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  • Co-Citation & Co-Occurrence: The Ultimate Guide to SEO

    Co-Citation & Co-Occurrence: The Ultimate Guide to SEO

    When you see “new big thing in SEO” in an article title, you have every right to read with skepticism.

    SEO is fraught with ‘new things,’ ‘big things,’ constant change, too much hype, and a lot of misinformation.

    Co-citation isn’t exactly new, but its latest iteration and the attendant changes that it introduces into the SEO world are a pretty deal.

    This article will introduce the topic of co-citation or co-occurrence, and explain some of its ramifications.

    Understanding the Terms “Co-citation” and “Co-occurrence”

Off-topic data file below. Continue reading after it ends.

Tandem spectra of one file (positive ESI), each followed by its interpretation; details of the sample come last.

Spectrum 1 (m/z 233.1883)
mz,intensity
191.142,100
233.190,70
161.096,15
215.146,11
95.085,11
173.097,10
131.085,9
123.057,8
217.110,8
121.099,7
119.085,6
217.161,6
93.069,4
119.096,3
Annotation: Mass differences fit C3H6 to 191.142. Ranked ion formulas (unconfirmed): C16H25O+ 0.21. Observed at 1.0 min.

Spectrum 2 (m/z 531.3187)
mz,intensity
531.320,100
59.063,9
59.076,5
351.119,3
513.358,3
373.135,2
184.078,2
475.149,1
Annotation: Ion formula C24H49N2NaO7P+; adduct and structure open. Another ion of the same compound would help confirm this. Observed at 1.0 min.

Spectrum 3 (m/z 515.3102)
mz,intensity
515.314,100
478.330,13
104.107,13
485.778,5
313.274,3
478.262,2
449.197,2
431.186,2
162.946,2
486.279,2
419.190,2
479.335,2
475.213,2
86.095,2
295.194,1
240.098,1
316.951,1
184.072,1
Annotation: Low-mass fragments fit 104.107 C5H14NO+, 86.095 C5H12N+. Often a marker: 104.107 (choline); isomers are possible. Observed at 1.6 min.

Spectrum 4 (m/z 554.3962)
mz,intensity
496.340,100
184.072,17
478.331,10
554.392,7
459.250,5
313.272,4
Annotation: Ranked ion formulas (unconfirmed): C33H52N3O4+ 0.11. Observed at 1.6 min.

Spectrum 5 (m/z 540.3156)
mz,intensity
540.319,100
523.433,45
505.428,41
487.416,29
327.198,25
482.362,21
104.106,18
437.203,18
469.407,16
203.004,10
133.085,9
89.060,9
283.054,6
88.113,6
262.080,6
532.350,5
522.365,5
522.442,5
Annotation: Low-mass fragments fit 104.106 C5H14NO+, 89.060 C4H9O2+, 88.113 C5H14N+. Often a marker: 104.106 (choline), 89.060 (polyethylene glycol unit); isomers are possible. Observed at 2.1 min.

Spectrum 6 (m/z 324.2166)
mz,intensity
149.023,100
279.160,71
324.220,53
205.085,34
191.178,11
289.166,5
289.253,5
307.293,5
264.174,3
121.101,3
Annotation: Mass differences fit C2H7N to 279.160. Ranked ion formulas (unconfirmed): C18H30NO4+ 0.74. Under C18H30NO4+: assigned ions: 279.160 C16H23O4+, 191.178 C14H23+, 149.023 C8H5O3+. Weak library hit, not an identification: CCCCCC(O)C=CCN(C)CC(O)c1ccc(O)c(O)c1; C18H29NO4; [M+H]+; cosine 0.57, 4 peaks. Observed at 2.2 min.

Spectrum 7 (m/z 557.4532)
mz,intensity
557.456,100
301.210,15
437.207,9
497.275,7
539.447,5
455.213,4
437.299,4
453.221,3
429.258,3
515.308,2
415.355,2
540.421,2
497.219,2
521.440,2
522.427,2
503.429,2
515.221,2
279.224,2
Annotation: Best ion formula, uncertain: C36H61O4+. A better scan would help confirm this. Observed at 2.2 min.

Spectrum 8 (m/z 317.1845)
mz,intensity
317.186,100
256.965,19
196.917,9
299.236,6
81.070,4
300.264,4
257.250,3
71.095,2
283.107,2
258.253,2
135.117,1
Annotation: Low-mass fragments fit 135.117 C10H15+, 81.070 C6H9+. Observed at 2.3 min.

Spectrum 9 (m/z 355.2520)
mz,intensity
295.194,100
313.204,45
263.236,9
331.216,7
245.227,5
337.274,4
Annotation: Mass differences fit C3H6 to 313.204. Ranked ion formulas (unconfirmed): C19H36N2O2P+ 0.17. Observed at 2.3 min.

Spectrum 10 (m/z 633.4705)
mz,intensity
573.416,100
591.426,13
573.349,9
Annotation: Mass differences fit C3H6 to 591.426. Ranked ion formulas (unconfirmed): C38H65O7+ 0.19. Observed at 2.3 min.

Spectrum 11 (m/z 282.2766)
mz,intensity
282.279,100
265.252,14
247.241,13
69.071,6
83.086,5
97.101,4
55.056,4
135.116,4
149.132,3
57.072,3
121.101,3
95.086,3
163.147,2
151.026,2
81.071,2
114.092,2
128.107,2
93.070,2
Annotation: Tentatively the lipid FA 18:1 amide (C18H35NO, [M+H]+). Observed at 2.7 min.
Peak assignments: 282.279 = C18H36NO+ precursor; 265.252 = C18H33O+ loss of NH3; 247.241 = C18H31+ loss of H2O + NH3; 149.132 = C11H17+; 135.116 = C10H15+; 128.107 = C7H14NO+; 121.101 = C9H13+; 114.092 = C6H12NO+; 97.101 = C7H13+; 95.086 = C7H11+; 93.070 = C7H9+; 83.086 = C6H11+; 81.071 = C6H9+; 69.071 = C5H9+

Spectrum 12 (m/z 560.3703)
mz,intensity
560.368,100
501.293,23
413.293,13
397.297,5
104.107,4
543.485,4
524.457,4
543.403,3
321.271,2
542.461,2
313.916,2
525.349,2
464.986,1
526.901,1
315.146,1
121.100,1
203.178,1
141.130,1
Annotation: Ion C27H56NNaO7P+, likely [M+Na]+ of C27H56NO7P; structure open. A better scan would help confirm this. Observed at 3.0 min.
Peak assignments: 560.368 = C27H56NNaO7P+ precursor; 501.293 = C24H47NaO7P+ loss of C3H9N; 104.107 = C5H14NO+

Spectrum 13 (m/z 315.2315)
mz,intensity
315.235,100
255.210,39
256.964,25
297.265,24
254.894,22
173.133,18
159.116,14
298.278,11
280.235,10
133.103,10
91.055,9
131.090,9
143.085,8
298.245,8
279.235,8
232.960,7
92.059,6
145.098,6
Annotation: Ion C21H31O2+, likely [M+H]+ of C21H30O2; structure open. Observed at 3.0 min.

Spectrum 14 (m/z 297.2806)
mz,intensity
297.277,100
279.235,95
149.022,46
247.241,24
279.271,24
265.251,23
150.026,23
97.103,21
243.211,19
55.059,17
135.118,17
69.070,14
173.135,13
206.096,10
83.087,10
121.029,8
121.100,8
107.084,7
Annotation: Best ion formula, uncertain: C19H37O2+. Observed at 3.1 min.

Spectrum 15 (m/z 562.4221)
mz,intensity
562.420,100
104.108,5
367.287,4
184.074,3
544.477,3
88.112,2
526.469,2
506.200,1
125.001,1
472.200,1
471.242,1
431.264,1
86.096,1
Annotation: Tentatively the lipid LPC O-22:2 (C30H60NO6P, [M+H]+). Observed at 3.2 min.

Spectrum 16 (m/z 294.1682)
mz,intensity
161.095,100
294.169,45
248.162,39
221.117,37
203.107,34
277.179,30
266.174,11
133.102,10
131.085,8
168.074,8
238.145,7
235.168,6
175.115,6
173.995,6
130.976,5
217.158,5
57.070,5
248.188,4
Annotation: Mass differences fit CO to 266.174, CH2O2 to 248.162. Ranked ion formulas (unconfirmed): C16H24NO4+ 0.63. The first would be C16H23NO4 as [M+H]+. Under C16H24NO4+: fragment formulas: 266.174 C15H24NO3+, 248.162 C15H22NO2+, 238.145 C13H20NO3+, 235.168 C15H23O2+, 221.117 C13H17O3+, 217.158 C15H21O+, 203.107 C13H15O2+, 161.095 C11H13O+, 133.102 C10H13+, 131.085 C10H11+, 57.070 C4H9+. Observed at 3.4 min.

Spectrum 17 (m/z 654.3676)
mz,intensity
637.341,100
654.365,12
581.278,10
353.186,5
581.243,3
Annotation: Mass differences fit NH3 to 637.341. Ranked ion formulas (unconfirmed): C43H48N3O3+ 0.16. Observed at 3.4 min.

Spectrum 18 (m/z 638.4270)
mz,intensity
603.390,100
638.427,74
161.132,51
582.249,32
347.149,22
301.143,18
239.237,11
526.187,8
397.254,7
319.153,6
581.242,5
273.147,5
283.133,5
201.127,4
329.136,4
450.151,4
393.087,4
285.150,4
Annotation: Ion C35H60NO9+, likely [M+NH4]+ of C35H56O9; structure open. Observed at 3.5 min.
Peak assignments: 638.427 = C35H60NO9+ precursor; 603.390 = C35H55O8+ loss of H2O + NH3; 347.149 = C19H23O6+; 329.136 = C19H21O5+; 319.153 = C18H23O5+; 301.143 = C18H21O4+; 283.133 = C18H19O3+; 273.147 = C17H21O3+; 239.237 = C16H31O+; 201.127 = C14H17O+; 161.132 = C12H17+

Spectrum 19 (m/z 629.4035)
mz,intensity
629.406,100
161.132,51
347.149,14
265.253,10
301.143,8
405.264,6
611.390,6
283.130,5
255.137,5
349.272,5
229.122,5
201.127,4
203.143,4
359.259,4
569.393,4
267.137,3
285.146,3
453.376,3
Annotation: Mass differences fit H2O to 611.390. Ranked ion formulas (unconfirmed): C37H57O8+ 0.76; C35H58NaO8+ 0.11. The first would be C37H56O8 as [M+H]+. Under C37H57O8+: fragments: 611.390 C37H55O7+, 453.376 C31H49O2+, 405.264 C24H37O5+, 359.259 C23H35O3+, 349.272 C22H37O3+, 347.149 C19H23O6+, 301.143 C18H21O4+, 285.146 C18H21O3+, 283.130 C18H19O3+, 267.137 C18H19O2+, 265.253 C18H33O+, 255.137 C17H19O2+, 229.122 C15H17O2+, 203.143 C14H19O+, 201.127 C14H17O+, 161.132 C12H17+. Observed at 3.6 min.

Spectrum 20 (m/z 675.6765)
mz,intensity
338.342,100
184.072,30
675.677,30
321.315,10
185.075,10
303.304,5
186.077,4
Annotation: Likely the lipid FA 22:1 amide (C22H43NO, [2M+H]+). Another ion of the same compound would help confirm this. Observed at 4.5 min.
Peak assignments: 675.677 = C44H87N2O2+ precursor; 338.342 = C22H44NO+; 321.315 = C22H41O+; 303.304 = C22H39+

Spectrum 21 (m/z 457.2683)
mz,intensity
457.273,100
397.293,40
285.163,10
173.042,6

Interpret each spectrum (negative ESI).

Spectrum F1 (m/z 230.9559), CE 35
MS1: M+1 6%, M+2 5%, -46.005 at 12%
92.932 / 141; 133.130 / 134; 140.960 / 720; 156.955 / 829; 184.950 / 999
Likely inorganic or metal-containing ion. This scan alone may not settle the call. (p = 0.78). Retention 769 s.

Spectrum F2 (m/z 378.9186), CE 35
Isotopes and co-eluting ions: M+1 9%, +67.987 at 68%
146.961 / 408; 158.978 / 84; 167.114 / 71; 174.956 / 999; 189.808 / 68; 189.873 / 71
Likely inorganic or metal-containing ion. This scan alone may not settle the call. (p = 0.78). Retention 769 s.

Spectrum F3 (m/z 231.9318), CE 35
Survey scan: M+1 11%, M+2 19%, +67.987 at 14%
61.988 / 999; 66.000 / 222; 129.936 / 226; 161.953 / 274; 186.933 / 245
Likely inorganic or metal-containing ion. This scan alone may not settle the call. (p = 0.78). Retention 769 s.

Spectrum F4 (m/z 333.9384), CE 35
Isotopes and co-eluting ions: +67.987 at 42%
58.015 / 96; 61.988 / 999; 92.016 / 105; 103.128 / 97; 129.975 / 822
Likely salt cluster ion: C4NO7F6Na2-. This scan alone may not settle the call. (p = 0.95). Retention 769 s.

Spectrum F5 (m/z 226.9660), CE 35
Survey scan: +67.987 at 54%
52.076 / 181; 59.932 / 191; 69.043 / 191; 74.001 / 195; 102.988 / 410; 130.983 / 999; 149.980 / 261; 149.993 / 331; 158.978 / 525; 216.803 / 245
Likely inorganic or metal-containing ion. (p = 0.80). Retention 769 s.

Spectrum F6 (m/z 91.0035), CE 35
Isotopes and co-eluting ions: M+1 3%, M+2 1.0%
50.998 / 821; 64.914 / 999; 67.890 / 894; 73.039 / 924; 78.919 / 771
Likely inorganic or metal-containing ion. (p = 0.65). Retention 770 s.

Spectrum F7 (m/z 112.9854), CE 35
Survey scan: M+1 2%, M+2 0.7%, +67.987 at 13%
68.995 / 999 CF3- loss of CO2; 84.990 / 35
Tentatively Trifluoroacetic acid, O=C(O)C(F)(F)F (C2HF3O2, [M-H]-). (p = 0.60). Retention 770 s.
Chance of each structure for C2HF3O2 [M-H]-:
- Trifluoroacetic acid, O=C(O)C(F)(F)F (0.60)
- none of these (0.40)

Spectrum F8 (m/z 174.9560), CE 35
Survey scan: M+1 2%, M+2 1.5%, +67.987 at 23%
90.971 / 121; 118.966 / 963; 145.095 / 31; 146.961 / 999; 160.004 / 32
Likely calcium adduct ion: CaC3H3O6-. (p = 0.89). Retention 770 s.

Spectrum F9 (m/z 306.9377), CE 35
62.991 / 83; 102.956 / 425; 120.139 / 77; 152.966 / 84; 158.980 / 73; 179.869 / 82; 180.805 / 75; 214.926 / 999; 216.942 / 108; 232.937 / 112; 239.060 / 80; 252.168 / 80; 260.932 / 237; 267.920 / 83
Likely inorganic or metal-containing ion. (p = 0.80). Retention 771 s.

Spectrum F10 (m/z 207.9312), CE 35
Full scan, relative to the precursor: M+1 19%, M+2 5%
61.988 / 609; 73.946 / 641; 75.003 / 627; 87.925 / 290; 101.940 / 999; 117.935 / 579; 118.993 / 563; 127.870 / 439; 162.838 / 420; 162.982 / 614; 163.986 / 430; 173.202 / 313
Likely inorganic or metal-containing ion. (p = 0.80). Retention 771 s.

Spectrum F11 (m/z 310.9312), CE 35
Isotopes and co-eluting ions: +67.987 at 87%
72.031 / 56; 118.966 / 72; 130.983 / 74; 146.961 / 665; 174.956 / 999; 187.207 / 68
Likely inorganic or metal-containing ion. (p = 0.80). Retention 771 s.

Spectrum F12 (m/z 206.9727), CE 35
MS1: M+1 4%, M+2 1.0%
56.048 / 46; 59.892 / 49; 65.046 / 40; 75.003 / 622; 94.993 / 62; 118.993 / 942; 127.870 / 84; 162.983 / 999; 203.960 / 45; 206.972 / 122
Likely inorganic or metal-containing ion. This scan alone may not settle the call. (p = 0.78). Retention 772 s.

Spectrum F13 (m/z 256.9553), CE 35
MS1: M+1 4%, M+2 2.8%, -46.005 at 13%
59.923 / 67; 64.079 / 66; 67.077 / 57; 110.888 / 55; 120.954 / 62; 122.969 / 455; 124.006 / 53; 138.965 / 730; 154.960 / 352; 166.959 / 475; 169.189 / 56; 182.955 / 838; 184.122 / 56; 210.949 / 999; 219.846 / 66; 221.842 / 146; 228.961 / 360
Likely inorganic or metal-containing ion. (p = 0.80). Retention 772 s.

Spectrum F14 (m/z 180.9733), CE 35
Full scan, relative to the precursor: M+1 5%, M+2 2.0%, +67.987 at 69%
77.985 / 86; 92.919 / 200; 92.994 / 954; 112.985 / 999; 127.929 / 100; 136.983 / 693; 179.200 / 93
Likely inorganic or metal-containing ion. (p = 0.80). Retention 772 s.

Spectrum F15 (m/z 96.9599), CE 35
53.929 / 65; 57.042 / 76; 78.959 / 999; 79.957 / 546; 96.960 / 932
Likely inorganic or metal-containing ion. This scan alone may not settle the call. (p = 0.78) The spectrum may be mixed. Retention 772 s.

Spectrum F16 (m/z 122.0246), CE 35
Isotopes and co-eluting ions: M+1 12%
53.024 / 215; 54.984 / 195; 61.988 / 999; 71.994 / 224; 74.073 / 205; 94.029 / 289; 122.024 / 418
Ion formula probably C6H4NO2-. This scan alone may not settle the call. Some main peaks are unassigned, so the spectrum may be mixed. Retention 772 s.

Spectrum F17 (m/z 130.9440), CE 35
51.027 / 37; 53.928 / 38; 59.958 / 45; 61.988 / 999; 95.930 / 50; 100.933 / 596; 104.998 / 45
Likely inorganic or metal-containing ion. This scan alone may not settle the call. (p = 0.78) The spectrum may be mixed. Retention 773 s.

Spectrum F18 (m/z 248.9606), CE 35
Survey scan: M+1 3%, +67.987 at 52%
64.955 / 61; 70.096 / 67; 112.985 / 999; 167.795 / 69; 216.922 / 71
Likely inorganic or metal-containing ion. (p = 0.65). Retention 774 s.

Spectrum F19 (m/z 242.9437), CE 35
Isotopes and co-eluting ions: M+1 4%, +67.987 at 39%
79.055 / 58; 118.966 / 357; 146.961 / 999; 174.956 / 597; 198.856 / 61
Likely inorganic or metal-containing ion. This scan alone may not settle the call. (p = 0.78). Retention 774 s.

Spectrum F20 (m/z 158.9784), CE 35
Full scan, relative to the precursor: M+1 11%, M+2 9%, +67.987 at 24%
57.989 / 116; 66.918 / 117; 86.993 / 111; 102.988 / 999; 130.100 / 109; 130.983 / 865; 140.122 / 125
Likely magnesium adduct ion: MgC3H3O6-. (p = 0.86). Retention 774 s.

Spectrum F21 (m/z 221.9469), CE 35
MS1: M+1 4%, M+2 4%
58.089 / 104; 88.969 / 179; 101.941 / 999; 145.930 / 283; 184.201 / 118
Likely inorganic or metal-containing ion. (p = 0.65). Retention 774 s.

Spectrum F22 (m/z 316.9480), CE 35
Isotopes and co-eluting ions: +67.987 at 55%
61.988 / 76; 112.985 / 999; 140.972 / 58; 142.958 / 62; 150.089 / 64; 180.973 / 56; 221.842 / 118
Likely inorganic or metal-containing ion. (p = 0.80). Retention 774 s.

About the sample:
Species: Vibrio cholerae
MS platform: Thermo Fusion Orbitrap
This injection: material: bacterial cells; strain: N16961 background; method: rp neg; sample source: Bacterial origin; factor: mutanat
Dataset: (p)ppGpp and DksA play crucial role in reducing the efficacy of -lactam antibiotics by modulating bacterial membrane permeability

Before explaining the nitty-gritty of these SEO trends, we need to explain the terms themselves. Co-citation and co-occurrence refer to roughly the same thing. The term co-occurrence is used by some SEOs to describe how keyword phrase association across same site can impact better results.

    Co-citation more specifically addresses the issue of how sites can affect the search rankings of other websites without the presence of an actual link. Based on this understanding, co-occurrence is distinct from co-citation. This article, however, uses the term co-citation to encompass both co-citation and co-occurrence.

    What is co-citation?

    The big idea of co-citation is rather simple, but you have to wrap your mind around it. Here’s how it happens. One Website A and Website B both link to Website C and Website D, but Website A and Website B don’t link to each other. Nonetheless, Website A and Website B are connected by means of co-citation.